President Donald Trump announced on Saturday night that the Supreme Court candidate he plans to announce next week to fill the vacancy left by Ruth Bader Ginsburg will be a woman who highlights two conservative women as his potential choice.
During a campaign rally in North Carolina, Trump stated, "I'm going to propose a candidate this week, it will be a woman." Later, his choice would be a "very talented, very brilliant woman" because "I like women more than." I like men & # 39 ;.
Leaving the White House for the rally, the President identified two women as the front runners: Amy Coney Barrett, 48, of the 7th Circuit in Chicago and Barbara Lagoa, 52, of the 11th Circuit in Atlanta, as possible nominees.
Barrett is a devout Catholic and mother of seven from Indiana. She has adopted two children from Haiti and one birth child with special needs.
She is a member of a Christian group called the People of Praise, which assigns a "maid," a personal advisor, to members to confess personal sins, financial information, and other sensitive information.
The other front runner is Lagoa, a Cuban American from Florida whose parents fled Castro five decades ago. She talked about how much her father longed to become a lawyer but was forced to give up his dream because of the communist leader.
Your nomination has the potential to give Trump a lot of political support in the crucial swing state.
The other five women on Trump's 20-name shortlist are Kate Todd, White House Assistant Attorney; Sarah Pitlyk, US District Court for the Eastern District of Missouri; Allison Jones Rushing, US Court of Appeals for the fourth circuit; Martha Pacold, US District Court for the Northern District of Illinois; and Bridget Bade, U.S. Court of Appeals for the Ninth Circuit.
Amy Coney Barrett, 48, mother of seven, including two Haitian adoptions and one with special needs, is the favorite in Trump's Supreme Court election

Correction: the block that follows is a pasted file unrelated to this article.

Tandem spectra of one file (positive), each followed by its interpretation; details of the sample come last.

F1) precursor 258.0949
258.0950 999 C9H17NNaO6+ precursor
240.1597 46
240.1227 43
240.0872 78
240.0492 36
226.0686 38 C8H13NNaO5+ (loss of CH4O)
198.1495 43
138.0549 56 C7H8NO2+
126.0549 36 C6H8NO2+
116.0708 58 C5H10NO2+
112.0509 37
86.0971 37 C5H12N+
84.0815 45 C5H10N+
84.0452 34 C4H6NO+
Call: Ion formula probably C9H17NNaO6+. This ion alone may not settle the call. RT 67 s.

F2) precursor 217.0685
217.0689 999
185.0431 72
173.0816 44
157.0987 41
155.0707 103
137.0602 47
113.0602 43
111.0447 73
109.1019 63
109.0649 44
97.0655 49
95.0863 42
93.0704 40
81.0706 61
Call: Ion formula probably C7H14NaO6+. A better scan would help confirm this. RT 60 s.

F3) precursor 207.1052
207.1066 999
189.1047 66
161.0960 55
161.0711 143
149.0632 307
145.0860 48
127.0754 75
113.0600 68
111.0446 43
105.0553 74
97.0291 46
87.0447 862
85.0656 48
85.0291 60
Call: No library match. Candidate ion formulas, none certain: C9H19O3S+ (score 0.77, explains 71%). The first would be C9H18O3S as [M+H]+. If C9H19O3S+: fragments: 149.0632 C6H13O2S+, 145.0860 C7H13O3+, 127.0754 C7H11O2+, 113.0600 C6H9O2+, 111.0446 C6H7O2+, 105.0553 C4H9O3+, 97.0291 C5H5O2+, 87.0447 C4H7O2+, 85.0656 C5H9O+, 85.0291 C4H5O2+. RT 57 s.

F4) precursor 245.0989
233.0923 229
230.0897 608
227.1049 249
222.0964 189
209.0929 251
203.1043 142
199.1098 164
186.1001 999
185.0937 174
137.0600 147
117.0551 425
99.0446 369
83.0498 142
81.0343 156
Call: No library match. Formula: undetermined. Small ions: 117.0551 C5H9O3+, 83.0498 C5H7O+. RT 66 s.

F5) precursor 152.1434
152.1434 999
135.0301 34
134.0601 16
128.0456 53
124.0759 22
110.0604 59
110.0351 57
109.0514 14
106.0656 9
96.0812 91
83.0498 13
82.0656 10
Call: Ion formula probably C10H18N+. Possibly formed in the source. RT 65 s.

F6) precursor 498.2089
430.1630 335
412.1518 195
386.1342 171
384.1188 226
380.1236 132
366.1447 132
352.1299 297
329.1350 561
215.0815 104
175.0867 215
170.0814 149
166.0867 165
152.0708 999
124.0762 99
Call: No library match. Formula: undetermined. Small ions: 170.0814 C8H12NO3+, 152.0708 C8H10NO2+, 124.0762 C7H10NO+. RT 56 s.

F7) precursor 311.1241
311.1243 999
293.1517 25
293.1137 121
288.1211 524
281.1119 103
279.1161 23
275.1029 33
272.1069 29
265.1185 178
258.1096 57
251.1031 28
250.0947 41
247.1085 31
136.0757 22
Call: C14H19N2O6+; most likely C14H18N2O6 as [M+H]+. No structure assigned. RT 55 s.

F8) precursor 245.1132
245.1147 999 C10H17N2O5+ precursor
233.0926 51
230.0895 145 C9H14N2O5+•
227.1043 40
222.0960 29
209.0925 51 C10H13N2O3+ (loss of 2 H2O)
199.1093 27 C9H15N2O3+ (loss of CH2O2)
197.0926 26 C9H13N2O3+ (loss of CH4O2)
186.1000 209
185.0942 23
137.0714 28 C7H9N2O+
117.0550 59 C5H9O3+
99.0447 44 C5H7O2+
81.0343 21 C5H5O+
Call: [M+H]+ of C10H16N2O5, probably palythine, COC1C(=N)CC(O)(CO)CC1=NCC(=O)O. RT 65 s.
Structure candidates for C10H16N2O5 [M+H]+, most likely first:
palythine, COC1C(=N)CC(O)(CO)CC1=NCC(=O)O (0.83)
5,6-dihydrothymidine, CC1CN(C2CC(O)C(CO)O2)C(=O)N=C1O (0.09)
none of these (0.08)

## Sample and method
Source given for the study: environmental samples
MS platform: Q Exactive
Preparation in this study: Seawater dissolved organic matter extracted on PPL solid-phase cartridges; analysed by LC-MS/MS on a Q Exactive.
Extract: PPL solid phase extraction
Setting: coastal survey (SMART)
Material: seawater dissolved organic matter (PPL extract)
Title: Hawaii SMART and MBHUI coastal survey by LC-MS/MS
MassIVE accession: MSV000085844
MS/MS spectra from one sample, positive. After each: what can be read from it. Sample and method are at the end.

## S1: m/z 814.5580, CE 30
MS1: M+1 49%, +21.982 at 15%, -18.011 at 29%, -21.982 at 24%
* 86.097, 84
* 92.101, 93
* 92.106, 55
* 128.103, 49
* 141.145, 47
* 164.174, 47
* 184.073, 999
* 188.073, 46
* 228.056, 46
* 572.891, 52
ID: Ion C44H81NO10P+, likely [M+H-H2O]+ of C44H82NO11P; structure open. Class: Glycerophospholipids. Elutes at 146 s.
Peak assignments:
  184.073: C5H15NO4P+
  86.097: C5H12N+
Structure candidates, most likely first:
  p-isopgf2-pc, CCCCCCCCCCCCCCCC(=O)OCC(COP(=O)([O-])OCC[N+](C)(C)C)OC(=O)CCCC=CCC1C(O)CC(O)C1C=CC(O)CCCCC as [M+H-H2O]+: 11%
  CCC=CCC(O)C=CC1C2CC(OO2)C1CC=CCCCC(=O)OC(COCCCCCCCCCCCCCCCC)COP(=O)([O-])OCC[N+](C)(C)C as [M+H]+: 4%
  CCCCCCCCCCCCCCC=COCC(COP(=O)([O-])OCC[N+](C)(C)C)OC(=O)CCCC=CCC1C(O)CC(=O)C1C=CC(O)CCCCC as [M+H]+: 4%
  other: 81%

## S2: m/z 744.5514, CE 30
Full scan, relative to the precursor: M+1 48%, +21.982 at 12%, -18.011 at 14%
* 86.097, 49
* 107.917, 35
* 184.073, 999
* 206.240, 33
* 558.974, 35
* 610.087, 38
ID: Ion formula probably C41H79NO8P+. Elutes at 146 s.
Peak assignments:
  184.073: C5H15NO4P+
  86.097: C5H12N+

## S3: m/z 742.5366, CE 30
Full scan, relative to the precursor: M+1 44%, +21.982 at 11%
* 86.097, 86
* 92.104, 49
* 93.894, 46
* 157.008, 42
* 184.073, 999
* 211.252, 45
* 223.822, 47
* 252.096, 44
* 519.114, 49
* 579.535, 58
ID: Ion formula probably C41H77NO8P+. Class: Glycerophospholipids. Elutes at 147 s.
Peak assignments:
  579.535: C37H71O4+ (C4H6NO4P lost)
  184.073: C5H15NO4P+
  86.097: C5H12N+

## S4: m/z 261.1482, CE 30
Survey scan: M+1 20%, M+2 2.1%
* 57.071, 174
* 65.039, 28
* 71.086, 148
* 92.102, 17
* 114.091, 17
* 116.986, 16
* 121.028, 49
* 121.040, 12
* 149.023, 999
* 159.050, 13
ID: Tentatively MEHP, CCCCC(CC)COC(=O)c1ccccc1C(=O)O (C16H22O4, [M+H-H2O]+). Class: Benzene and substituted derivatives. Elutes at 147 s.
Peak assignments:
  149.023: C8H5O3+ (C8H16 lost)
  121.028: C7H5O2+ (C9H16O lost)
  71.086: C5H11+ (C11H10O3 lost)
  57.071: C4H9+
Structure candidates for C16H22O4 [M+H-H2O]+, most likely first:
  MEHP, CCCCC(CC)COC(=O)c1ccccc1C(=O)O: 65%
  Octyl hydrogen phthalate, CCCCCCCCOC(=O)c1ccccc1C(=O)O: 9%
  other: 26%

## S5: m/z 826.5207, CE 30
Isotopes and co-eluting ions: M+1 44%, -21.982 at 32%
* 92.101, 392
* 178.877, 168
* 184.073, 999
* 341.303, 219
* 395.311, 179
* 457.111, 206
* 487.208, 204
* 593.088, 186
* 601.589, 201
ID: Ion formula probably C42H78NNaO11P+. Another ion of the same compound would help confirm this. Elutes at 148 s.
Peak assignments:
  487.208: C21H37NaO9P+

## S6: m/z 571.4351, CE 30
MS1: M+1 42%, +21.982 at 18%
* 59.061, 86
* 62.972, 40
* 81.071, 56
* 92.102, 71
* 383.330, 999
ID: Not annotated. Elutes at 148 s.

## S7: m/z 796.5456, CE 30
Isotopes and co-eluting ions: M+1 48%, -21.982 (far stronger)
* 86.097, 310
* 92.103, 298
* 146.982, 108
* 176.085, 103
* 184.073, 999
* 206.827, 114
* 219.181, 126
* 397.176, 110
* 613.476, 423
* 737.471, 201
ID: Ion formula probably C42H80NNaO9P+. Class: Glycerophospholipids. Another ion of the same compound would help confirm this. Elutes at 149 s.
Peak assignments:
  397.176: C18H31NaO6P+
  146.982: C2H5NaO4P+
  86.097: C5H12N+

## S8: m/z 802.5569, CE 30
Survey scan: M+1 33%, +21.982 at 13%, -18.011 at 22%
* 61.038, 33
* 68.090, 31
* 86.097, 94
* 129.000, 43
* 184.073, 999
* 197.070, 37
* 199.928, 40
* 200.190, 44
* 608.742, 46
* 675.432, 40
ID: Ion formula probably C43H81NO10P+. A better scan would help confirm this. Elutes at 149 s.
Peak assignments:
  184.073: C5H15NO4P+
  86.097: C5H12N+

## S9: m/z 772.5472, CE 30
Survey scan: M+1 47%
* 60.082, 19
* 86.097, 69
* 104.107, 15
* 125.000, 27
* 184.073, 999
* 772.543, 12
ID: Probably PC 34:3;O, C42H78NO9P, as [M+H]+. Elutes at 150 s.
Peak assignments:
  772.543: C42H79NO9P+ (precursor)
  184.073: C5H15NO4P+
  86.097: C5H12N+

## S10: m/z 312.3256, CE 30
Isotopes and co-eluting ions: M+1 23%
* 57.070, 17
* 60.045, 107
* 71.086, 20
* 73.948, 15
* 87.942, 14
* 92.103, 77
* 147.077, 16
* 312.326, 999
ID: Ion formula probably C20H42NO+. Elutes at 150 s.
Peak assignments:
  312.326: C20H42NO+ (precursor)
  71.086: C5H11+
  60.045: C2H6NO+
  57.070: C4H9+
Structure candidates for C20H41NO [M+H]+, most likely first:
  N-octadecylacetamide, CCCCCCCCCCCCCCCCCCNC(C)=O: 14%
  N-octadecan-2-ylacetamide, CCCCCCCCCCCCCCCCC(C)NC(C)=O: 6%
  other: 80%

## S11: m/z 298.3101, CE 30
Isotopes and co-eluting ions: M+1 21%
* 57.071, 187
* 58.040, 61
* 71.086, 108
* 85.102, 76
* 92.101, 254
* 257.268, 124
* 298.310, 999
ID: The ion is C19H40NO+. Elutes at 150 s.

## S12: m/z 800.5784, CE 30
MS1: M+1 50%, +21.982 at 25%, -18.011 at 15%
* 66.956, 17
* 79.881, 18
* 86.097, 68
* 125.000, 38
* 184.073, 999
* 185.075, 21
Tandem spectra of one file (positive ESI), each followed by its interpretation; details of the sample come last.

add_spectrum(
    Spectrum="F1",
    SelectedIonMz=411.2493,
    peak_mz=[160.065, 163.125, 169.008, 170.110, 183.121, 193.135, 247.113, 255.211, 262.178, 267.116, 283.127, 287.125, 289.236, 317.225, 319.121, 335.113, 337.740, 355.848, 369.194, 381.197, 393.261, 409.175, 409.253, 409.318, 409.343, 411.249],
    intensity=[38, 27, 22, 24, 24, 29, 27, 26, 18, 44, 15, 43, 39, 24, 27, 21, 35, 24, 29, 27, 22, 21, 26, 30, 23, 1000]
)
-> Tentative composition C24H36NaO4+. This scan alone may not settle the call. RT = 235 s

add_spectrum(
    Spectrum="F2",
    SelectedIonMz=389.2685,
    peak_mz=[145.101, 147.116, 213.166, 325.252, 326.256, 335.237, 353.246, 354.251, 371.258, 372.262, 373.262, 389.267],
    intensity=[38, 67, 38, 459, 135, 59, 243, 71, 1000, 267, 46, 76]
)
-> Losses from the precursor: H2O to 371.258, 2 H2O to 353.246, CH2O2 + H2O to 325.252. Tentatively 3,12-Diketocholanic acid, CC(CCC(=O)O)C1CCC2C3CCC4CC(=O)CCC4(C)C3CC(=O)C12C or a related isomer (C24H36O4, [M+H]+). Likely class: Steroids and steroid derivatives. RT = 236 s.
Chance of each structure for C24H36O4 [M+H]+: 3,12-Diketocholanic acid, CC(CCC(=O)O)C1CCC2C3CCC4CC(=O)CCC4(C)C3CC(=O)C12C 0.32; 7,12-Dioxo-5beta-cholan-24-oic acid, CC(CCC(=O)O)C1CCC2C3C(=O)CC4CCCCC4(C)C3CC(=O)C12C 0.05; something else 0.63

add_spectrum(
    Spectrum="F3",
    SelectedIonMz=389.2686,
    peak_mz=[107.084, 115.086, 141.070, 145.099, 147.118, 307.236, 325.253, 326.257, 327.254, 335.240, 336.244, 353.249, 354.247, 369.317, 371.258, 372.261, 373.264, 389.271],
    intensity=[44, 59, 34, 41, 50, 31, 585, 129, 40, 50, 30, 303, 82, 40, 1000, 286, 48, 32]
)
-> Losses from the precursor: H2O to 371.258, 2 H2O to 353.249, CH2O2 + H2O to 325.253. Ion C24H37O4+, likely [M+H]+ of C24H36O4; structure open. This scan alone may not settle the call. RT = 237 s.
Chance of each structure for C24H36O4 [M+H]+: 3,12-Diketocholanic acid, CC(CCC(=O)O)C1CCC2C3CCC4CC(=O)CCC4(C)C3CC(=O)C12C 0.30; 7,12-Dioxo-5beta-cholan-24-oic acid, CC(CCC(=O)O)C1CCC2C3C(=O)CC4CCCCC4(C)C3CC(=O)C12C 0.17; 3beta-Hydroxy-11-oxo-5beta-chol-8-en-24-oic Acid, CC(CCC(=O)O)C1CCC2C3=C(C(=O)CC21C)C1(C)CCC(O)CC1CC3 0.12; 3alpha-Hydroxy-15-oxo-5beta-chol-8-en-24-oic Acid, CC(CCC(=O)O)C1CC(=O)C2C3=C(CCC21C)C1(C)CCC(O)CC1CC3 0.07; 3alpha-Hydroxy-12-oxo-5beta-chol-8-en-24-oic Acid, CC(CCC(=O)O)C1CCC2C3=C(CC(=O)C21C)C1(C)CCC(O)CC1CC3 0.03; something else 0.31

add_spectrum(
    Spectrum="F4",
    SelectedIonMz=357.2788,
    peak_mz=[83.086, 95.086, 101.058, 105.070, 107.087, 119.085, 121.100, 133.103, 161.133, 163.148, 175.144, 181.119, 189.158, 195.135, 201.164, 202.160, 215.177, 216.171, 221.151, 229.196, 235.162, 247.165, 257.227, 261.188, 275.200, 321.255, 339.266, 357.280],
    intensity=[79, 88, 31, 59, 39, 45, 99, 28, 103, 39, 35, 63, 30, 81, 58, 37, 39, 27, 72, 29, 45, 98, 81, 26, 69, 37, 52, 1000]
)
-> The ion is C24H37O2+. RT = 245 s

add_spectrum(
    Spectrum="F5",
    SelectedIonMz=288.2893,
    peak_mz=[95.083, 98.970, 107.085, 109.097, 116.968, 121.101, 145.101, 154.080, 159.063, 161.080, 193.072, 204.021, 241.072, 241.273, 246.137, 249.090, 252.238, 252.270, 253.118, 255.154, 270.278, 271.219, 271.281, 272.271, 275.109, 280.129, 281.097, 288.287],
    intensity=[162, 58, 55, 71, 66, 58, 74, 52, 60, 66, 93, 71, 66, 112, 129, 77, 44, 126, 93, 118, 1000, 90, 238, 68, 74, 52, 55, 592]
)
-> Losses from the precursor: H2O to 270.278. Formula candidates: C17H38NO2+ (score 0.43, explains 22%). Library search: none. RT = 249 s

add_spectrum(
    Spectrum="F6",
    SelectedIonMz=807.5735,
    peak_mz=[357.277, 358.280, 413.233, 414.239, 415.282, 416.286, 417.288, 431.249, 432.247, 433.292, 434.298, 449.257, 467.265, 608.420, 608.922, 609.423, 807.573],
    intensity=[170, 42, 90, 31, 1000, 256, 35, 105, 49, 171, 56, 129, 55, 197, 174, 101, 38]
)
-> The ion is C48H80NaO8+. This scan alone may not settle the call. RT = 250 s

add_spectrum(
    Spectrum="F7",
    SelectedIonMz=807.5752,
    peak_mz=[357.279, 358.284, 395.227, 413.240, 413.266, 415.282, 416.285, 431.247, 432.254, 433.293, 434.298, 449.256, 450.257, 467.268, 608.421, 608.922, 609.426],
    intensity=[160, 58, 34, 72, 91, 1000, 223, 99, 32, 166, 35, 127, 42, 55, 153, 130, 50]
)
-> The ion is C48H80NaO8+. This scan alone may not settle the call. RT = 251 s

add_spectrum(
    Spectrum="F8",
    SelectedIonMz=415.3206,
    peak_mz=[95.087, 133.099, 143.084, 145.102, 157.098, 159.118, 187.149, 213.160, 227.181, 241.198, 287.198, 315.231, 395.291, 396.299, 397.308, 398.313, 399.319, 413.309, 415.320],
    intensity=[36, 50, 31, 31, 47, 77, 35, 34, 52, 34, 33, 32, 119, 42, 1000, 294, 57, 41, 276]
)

52-year-old Barbara Lagoa is among the front runners in Trump's Supreme Court nomination. The Cuban American is pictured here with her three daughters and her husband
Amy Coney Barrett
Amy Coney Barrett, mother of seven, now emerges as the front runner after being shortlisted in 2018 for the nomination that eventually went to Brett Kavanaugh. Trump called the judge on the federal appeals court "very highly regarded" when questioned about her Saturday.
Born in New Orleans in 1972, she was the first and only woman to hold a seat in Indiana on the Seventh Court of Appeal.
With five birth children and two adopted children, friends say she is a devoted mother. With just an hour to go before she was elected 7th District Court of Appeals by the U.S. Senate in 2017, Barrett was unable to trick or treat her children.
Your youngest child has Down syndrome.
In 2017, her membership of the small, close-knit Christian group People of Praise caused concern when she was nominated for a seat on the United States Court of Appeals for the Seventh Circuit.
The group's ultra-conservative religious tenets helped author Margaret Atwood publish The Handmaid & # 39; s Tale, a story about a religious takeover of U.S. government that is now a hit TV show, according to an interview with the author in 1986 is.
Members of the group swear to one another a lifelong oath of loyalty called a covenant. You will also be assigned and held accountable to a personal advisor who until recently was known as the "head" for men and the "maid" for women.
Amy Coney Barrett, a law professor at Notre Dame University who is among the favorites to vote for Trump's Supreme Court election
People of Praise is a Christian group who believe in speaking in tongues and prophecy
Elderly People: Amy Coney Barrett's parents Linda Coney, 70, and Michael, 72, are both part of People of Praise, although their mother was previously a "maid".
Coney Barrett has five sisters, three of whom are known to be closely associated with People of Praise, including Carrie Coney Urbanski, 42, and her husband Matt, 45. Other members of Matt's family are also in People of Praise
Members are encouraged to confess to these advisors personal sins, financial information, and other sensitive information, and advisors may report these approvals to the group management team, as appropriate, according to a report from a former member.
The organization itself says the term "handmaid" was a reference to the description of Jesus' mother Mary as "the Lord's handmaid". They said that they recently stopped using the term due to cultural changes and are now using the name "female leaders."
The group believes that husbands are the heads of their wives and should take authority over the family. However, the heads and maids are there to make important decisions, including who to date or marry, where to live, whether to get a job or buy a house, and how to raise children.